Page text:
Car accidents and other sudden physical traumas trigger adrenaline and endorphin production. These chemicals are the body’s self-defense mechanism which allows you to keep moving and get yourself out of a dangerous situation. Adrenaline also stimulates the body and blocks pain, allowing the body to focus on survival.
Once those chemicals wear off, the pain starts—and the injuries become more apparent. It is not uncommon for someone to be involved in a car accident without noticing any immediate injury, only to discover much later that they have suffered injuries directly related to the accident.
Some injuries known to have delayed onset pain include:
- Soft-tissue damage
- Bruised or cracked bones
Feeling “fine” after an auto accident is normal—even when you’ve suffered a traumatic brain injury or severe soft-tissue damage. In some cases, the worst of your pain may not manifest for days or weeks. The America Migraine Foundation found that 25% of car accident victims who did not have a headache immediately following the collision reported “delayed onset headaches” six months later.
Concussion victims not only suffered delayed headaches, but developed new symptoms like jaw pain (TMJ) in the months between initial treatment and follow-up. The phenomenon of delayed pain is well-documented in medical circles, but what actually causes delayed pain is not totally understood.
See a physician after any car accident to get a complete evaluation of your condition. Even if you feel you are not injured, allow time for the injuries to manifest themselves fully and see a doctor just in case. For you, what’s important is knowing that the full impact of your car accident may not be known for months afterward—which is why you need to avoid speaking with an insurance company before hiring an attorney.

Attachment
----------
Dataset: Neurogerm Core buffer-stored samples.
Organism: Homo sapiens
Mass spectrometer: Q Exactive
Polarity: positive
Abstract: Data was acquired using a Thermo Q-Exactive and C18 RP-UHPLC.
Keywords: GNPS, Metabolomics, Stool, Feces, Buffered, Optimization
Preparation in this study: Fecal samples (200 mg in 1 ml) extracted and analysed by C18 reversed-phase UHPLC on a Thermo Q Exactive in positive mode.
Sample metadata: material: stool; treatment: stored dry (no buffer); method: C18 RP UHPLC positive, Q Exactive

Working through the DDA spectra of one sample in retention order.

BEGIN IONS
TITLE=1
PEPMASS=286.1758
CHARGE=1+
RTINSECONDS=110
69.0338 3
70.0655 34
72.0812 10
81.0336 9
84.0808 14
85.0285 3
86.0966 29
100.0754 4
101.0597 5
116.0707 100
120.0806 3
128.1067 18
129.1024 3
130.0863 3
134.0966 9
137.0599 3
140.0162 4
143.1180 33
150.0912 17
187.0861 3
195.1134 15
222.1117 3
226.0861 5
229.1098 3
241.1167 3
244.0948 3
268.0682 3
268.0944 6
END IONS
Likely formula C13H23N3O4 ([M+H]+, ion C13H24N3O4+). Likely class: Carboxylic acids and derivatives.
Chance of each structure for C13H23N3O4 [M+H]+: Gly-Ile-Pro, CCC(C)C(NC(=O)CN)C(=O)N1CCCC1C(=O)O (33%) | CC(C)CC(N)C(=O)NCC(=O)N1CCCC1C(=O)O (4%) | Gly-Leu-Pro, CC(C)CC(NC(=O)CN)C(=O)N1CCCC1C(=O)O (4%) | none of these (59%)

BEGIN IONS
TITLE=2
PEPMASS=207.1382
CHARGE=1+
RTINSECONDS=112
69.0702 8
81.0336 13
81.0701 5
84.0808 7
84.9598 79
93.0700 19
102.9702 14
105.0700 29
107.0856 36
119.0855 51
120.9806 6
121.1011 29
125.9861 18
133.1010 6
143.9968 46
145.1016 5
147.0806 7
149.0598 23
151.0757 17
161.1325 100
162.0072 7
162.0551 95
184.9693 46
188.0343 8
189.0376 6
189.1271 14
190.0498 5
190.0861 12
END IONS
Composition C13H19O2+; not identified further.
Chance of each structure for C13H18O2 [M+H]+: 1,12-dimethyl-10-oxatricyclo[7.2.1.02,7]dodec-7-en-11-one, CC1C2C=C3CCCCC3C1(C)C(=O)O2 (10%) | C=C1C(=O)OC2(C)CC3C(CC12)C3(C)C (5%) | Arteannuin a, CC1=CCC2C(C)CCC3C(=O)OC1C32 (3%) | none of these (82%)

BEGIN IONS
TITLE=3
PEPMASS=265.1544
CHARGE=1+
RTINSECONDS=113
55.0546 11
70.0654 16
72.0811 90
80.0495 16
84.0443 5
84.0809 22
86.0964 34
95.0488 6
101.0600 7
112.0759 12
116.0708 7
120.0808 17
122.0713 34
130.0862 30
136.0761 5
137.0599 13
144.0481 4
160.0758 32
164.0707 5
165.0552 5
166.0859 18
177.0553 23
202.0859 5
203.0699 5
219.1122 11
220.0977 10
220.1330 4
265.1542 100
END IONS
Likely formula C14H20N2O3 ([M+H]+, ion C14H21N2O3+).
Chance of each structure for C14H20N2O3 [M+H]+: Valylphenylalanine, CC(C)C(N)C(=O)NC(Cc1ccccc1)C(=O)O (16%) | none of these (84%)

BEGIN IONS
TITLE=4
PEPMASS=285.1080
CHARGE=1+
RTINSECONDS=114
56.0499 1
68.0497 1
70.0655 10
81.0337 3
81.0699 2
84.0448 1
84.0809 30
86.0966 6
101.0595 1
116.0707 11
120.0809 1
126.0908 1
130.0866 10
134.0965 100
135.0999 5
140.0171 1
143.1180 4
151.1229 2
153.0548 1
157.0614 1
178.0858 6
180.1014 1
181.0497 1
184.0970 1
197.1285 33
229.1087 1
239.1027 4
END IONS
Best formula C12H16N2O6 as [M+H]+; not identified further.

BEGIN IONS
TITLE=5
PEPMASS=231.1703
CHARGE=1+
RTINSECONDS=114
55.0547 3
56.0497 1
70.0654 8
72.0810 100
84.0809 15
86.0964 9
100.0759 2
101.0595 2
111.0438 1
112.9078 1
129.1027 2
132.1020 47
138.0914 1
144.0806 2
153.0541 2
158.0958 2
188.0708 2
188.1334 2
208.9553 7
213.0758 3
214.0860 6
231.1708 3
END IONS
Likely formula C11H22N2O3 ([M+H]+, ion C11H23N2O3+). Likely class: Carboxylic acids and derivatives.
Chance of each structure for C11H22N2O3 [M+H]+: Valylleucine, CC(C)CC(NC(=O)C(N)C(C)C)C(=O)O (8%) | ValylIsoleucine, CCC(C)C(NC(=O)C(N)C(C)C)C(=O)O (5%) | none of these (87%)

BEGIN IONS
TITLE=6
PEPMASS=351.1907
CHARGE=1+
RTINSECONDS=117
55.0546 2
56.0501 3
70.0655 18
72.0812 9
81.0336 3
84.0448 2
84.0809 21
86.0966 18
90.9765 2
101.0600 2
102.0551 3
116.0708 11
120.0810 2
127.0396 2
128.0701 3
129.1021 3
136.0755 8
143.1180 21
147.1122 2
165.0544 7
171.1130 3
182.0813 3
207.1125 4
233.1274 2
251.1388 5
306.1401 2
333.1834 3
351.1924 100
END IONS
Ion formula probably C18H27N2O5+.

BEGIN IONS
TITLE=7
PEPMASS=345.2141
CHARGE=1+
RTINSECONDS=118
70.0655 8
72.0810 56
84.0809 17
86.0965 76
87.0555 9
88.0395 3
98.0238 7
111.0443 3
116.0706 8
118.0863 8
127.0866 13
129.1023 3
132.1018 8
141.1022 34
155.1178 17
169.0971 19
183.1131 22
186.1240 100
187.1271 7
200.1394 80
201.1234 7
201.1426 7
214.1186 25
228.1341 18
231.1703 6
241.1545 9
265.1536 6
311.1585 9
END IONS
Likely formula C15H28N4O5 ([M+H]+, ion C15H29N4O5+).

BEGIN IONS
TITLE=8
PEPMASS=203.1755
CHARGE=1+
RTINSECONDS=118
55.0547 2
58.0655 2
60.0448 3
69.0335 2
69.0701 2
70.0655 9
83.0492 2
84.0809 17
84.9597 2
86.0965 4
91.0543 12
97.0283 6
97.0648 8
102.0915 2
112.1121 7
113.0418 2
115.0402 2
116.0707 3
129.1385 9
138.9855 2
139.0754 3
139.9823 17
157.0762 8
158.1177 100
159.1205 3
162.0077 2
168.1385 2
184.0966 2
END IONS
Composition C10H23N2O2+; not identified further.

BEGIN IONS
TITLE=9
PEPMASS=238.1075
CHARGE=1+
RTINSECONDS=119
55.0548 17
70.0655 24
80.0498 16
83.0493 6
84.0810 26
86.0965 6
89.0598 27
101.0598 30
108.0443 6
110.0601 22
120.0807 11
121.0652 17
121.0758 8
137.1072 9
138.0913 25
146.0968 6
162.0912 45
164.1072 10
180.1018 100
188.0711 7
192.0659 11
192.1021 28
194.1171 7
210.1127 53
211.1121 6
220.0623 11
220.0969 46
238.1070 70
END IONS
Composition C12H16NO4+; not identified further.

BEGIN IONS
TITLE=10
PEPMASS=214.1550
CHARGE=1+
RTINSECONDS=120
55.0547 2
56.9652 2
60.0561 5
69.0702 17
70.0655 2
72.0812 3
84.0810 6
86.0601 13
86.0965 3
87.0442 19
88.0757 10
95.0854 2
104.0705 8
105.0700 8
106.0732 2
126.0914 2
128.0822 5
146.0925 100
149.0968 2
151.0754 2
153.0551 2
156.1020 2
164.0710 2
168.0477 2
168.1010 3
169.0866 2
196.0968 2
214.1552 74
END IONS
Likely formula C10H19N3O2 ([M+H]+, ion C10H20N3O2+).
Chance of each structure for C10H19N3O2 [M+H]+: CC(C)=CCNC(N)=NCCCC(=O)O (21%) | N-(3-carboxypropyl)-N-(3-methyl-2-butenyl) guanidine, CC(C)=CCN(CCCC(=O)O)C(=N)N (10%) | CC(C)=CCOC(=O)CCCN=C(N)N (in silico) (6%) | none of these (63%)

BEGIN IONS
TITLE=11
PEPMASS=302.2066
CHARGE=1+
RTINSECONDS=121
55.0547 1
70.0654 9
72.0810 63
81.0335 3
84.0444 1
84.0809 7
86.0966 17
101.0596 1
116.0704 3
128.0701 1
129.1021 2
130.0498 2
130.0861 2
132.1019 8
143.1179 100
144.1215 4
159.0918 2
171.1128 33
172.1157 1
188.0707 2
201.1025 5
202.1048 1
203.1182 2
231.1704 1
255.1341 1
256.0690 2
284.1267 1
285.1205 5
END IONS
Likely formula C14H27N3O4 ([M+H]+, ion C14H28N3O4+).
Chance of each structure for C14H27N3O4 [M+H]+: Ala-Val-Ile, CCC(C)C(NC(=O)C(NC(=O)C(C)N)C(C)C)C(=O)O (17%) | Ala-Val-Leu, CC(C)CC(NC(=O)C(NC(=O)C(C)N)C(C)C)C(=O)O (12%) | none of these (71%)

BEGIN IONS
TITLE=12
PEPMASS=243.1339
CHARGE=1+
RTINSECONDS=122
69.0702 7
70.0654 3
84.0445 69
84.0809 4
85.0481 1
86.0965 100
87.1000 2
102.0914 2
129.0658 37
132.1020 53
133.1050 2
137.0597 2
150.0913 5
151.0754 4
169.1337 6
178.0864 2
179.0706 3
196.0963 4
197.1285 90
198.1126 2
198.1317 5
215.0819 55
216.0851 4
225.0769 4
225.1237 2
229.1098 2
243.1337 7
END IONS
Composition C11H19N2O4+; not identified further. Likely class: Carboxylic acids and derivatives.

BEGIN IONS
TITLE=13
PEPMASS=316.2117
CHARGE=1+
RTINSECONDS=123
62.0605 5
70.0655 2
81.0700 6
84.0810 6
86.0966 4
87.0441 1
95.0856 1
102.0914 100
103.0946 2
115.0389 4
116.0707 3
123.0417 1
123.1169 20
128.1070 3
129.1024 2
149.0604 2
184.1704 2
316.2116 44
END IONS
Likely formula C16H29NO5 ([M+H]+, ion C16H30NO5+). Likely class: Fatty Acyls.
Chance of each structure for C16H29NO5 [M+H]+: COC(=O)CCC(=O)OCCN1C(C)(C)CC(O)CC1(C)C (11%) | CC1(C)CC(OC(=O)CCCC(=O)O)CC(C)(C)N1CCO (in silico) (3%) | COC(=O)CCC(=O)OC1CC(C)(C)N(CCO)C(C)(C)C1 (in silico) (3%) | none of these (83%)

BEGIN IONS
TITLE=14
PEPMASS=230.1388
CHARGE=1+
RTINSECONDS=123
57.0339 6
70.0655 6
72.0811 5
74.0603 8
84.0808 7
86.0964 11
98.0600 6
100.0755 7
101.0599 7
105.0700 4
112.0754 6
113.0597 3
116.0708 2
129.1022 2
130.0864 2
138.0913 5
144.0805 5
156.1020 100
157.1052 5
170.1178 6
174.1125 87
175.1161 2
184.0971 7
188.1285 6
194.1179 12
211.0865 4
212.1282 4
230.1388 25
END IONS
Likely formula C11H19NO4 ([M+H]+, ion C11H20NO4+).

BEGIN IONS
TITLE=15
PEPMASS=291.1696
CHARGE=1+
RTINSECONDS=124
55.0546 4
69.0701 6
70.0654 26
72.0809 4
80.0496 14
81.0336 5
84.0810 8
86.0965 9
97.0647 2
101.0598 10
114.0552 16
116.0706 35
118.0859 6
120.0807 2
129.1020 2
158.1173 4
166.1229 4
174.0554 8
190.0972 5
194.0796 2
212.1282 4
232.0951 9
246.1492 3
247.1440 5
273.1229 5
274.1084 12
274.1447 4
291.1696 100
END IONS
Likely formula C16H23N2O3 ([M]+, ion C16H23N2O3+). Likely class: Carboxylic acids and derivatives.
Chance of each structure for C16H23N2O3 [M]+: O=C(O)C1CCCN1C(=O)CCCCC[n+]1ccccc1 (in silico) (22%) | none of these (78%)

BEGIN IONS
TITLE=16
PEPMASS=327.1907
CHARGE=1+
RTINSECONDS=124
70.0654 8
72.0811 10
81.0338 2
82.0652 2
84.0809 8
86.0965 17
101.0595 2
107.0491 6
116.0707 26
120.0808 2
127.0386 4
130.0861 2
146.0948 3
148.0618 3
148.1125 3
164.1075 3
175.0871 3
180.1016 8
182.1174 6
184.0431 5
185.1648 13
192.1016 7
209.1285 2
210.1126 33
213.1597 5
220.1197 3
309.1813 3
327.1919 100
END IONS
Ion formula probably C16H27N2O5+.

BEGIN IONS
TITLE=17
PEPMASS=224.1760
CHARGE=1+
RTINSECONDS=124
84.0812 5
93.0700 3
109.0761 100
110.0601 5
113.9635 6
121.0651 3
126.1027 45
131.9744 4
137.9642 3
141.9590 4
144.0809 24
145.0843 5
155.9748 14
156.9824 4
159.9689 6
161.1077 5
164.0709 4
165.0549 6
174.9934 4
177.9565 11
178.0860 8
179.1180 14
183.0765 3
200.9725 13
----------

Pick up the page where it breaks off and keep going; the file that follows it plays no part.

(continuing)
Should I Sign the Settlement Agreement If my Insurance Offers One?
Absolutely not. Here’s why:
First, you must realize that an insurance adjuster works for the insurance company, not for you. He or she may urge you to sign a release of claims, legally waiving your right to claim damages for any injuries or pain that may appear later. Adjusters know that your accident may yield future damages—the point of a settlement agreement is to let them off the hook for the injuries you haven’t discovered yet.
The settlement agreement might save you time—but it won’t get you everything you need to recover. Once you sign a release, you may have no recourse to compensation for your treatment. Releases are worded to waive your legal right to compensation.
What About Lump Sum Settlement Offers?
Remember this: all lump sums are lowballs. Insurance adjusters offer you the bare minimum needed to get your case closed. Don’t be surprised if the adjuster offers you a lump sum settlement as a more enticing offer to sign. Under no circumstances should you fall for their trick.
If they offer you more money than you’ve ever had in your life, it doesn’t matter—you’re probably entitled to even more.
Remember who the adjuster works for. Realize that any immediate offers are ones that the insurance company is comfortable offering you—not what you deserve for your injuries and treatment. After all, the insurance company makes money by collecting premiums and limiting payouts, not by being generous with their payouts.
Pennsylvania Car Accident Lawyers Offer Seasoned Counsel at No Cost
Handler, Henning & Rosenberg LLC has been helping the injured people of Pennsylvania since 1922 get back on their feet after suffering wrongful injuries and unjust harm. With law offices in Harrisburg, Lancaster, York, Hanover, and Carlisle, we have an office near you to help you get the legal advice you need after a car accident.
If you’re not sure if you have a strong case, one call with our team will give you the information you need. We’ll review your case for free, outline your legal options, and tell you the benefits and risks of each one. If your case has merit and we decide to take it on, you’ll pay no upfront costs—we’ll get to work while you focus on getting better.
Call (888) 498-3023 or contact us online for a free review of your case—get the answers you need today.